|Subject:||Little Terns Part 2|
|Date:||Thu, 6 Feb 2003 16:19:14 +1100|
With Brou Lake's closure in early February 2002, last season's favoured Little Tern nesting island has remained submerged and the site devoid of breeding activity…or so we thought! Members of the 'Friends of Brou Lake' group camping on the edge of the lake discovered several nests and three tiny chicks running along the waters edge in late December. Some of South Tuross Head's Little Terns have also dispersed to this site with 18 adults and 8 fledglings recorded on the 31st of January. A successful fox baiting campaign by Bryson Latimer (RLPB) in the preceding few months has definitely helped these birds.
As reported early last season, conditions appeared ideal for Little Terns choosing to nest at the Wallaga Lake site at the commencement of the 2002-2003 breeding season. A combination of the lake's closure and drought conditions causing the rapid recession of water levels exposed enormous areas of potential nesting habitat. Early fox baiting efforts by Bryson Latimer of the Rural Lands Protection Board (RLPB) also significantly reduced numbers of these introduced predators, whilst a series of Bega Valley Shire Council (BVSC) 'Wildlife Protection Zone' signs assisted in creating a 'safe-haven' for these terns.
In mid-December, the 60 adults inhabiting the site commenced their laying efforts and a total of 16 nests containing 37 eggs were recorded. However in the proceeding two-week period all but two nests were systematically predated almost as quickly as they appeared. Interestingly, the culprit is not a recognised predator of Little Terns in NSW. Much to Bill Beaumont's horror, a resident family of three Swamp Harriers was regularly observed scoping the entire area before descending directly upon nests (marked with wooden stakes or not) and devouring their contents!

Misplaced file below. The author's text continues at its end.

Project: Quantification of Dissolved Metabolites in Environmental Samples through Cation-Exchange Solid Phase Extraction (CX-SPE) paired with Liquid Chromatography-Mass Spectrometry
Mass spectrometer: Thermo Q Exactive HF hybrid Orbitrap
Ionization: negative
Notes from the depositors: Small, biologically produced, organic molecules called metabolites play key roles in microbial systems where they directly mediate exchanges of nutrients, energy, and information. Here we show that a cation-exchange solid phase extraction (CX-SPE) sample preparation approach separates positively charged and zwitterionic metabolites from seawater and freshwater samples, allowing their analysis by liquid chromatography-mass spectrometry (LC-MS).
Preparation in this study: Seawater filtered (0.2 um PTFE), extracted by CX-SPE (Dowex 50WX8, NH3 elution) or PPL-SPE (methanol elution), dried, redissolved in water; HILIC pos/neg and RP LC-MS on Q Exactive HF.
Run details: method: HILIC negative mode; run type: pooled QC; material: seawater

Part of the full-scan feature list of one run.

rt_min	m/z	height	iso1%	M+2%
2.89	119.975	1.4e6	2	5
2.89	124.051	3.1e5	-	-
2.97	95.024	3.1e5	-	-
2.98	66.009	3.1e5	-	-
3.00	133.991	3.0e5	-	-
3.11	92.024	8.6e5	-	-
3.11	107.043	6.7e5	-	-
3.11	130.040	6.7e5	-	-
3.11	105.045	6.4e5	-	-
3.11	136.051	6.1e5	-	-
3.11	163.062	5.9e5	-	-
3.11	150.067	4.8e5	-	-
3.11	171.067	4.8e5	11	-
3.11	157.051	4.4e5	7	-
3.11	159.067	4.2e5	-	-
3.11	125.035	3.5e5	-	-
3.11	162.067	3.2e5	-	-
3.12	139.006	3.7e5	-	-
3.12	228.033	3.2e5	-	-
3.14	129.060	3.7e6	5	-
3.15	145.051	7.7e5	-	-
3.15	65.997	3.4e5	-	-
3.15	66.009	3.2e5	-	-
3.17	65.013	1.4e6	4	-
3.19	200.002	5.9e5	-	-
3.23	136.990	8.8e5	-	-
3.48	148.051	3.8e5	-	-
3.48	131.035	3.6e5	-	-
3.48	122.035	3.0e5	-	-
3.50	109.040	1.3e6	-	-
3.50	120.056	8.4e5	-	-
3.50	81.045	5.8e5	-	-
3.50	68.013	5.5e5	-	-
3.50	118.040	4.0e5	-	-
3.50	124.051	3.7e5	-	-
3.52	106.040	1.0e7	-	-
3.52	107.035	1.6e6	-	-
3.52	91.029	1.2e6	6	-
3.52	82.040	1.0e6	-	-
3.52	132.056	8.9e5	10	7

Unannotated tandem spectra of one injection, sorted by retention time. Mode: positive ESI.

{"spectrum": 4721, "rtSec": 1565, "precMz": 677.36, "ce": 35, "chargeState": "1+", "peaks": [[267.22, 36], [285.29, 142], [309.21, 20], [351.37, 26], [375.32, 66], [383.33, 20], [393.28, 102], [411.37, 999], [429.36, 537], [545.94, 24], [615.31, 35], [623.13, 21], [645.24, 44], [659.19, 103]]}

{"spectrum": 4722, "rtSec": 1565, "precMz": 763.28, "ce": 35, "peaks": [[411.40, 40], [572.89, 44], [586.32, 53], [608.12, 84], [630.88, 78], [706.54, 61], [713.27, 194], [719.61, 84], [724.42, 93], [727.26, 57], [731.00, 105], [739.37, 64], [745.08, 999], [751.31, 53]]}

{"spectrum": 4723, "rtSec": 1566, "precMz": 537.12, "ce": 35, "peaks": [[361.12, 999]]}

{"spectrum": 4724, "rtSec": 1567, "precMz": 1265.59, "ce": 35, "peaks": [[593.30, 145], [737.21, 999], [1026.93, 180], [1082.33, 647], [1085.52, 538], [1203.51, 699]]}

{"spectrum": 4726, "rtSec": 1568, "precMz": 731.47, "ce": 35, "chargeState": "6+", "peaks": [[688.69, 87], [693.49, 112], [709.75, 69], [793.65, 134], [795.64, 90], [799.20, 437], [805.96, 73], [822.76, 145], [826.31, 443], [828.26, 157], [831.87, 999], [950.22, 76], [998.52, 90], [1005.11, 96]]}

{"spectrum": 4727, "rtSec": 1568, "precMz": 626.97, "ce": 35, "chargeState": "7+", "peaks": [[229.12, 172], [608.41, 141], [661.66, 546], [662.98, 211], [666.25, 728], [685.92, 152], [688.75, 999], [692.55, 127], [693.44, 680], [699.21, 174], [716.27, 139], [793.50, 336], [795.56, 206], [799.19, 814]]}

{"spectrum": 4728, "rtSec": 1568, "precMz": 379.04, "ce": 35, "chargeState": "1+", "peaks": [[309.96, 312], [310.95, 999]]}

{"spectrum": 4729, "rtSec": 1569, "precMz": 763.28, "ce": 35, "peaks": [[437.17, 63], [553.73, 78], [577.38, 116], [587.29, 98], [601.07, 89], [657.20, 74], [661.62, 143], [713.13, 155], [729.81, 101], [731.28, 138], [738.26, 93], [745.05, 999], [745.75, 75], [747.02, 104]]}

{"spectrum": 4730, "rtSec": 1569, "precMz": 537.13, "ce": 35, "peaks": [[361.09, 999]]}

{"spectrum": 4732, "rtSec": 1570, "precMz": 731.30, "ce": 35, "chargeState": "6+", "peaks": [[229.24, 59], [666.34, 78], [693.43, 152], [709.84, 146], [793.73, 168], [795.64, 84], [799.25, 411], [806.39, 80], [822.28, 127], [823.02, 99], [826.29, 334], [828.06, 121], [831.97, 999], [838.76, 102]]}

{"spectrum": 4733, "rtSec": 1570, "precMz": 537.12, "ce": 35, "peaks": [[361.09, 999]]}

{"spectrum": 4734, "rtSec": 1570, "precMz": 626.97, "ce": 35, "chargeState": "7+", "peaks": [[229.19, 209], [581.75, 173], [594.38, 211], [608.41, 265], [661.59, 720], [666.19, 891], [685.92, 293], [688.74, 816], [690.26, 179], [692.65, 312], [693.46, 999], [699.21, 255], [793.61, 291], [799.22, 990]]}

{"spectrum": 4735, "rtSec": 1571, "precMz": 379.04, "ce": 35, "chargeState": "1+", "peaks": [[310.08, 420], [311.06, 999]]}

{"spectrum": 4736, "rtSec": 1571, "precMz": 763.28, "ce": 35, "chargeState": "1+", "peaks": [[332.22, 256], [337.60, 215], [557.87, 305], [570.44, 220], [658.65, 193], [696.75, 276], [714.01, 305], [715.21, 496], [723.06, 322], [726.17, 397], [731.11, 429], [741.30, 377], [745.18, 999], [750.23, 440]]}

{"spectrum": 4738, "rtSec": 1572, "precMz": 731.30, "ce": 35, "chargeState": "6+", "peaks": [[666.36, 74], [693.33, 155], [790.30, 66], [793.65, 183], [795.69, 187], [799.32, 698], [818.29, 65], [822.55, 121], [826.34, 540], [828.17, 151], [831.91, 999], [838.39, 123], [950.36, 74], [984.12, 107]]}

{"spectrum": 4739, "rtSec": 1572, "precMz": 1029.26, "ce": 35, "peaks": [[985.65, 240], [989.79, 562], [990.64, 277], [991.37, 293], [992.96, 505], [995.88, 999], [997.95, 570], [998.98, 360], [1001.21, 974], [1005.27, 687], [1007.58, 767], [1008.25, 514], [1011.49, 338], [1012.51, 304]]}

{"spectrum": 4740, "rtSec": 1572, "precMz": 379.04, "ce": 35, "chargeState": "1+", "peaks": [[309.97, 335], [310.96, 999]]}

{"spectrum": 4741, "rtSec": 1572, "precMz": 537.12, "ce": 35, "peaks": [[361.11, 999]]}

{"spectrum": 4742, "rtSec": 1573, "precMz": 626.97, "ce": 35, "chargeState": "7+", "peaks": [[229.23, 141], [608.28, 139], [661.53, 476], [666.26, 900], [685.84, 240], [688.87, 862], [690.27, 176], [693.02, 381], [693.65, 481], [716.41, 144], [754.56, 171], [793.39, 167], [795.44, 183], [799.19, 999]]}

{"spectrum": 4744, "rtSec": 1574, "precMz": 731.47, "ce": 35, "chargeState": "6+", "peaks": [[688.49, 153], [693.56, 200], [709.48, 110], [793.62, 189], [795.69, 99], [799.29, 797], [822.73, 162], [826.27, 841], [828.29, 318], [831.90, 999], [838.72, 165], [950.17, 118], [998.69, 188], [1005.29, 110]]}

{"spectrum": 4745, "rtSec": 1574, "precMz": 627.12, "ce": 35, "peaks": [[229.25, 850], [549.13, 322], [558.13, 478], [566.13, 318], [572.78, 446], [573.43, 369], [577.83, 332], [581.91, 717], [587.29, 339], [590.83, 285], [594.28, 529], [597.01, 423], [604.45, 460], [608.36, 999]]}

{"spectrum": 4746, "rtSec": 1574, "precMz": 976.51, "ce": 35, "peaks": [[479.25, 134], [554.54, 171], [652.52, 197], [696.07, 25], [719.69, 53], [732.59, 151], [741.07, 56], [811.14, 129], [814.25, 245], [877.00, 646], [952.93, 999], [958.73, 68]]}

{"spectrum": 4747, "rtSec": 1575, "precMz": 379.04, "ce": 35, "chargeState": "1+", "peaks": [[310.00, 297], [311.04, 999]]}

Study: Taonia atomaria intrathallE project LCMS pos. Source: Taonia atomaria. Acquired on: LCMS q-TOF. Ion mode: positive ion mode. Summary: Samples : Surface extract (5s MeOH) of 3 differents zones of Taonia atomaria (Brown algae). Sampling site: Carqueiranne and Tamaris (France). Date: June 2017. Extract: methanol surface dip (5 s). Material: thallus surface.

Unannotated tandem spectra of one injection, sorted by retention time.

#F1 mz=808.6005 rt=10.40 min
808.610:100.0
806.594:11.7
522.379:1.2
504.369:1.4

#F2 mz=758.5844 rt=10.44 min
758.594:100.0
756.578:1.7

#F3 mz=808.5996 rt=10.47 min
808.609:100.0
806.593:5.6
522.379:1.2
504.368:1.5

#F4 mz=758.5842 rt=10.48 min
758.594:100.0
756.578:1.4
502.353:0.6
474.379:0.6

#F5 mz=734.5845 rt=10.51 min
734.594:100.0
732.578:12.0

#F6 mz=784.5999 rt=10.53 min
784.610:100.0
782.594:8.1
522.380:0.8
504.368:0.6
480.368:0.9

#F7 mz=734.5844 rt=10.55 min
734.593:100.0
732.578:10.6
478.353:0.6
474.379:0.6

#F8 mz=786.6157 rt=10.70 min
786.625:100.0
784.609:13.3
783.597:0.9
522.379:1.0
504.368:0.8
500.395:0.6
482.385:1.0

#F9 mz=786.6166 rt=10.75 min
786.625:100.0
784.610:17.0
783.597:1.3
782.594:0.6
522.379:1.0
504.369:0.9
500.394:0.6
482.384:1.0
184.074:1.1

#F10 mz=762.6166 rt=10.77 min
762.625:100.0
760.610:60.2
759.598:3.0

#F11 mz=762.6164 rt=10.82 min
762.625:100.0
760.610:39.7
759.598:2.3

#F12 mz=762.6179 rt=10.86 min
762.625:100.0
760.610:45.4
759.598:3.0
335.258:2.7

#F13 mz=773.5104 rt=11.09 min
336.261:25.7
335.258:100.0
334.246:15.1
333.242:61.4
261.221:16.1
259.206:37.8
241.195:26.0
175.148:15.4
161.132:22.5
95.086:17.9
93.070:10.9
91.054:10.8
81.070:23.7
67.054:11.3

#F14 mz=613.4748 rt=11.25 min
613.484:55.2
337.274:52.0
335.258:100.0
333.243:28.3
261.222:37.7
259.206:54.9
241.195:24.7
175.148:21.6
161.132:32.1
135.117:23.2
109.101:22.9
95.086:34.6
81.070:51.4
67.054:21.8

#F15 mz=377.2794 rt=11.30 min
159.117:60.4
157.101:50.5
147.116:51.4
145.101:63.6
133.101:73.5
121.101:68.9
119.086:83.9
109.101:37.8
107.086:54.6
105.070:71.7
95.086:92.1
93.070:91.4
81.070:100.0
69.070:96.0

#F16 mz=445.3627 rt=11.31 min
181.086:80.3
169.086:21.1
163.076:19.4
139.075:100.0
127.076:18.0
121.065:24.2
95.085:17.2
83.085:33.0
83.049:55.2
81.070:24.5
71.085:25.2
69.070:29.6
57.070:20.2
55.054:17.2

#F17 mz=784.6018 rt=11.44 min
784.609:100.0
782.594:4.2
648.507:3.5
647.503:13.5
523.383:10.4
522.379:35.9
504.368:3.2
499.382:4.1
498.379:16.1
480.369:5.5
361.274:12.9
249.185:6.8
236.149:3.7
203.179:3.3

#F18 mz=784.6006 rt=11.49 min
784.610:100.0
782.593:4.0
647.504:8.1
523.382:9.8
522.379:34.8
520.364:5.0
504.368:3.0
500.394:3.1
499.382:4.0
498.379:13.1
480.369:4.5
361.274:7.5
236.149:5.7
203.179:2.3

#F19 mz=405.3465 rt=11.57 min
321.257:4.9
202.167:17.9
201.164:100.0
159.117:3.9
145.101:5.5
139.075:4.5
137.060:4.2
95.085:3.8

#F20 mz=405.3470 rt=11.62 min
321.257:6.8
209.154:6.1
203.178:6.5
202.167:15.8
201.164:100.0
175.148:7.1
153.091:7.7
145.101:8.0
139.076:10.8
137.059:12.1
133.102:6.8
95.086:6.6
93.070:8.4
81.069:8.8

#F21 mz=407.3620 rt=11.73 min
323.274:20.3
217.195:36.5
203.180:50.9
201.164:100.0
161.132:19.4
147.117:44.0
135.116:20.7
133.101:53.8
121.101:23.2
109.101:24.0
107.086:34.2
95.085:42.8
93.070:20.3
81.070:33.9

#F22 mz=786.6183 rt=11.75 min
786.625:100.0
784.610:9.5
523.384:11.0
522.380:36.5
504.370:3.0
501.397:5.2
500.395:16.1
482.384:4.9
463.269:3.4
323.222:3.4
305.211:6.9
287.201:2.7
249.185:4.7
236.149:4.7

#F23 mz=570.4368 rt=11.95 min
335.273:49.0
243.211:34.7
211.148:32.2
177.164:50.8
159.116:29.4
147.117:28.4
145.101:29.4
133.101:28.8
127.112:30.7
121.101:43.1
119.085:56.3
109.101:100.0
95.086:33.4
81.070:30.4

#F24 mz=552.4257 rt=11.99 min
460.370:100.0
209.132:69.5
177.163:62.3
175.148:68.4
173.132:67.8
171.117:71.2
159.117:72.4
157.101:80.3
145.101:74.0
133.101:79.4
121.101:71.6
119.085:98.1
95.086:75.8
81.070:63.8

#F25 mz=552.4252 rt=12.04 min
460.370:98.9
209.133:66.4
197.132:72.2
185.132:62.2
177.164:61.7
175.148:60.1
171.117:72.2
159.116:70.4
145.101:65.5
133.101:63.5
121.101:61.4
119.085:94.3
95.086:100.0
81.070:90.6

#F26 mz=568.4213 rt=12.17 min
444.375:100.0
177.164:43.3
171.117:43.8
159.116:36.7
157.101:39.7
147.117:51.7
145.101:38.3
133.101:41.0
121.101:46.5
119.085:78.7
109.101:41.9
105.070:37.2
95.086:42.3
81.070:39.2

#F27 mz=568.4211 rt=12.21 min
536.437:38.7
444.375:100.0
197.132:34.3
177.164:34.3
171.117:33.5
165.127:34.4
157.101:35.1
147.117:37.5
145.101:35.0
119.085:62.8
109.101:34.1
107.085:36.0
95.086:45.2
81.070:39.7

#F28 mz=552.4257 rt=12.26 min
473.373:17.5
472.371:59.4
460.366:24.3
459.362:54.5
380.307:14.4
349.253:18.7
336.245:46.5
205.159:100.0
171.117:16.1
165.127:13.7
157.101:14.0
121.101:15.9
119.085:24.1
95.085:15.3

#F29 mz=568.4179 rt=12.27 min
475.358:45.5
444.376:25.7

Following much deliberation we decided to trial a new protective measure. Wire enclosures, not unlike the barriers used to prevent wallabies from feasting on tomato plants, were placed around the two remaining nests. These enclosures are designed to allow Little Terns to both walk-in from all sides (sufficiently sized mesh) and fly-off the nests (the exit hole), yet are not so large as to allow other birds to enter them. This new method appears to have deterred the Harriers as another five nests were subsequently laid raising the total egg count to twelve. Ten chicks have since hatched, seven of which were banded on the 25th of January by Darryl McKay. So our Little Terns are yet again proving to be highly adaptable to recovery initiatives and hopefully some fledglings will result from this site.
Bega Rivermouth (Mogareka)
Last season's fledging number of 40 Little Terns rated the Bega Rivermouth site as one of the most productive colonies in NSW. This outstanding result encouraged volunteers and BVSC and RLPB rangers to make extensive preparations in early November in anticipation of yet another successful season. A temporary fence and scores of interpretative signs were erected on the sandspit and an electric fence was constructed and baiting performed in adjacent Mimosa Rocks National Park to combat the foxes.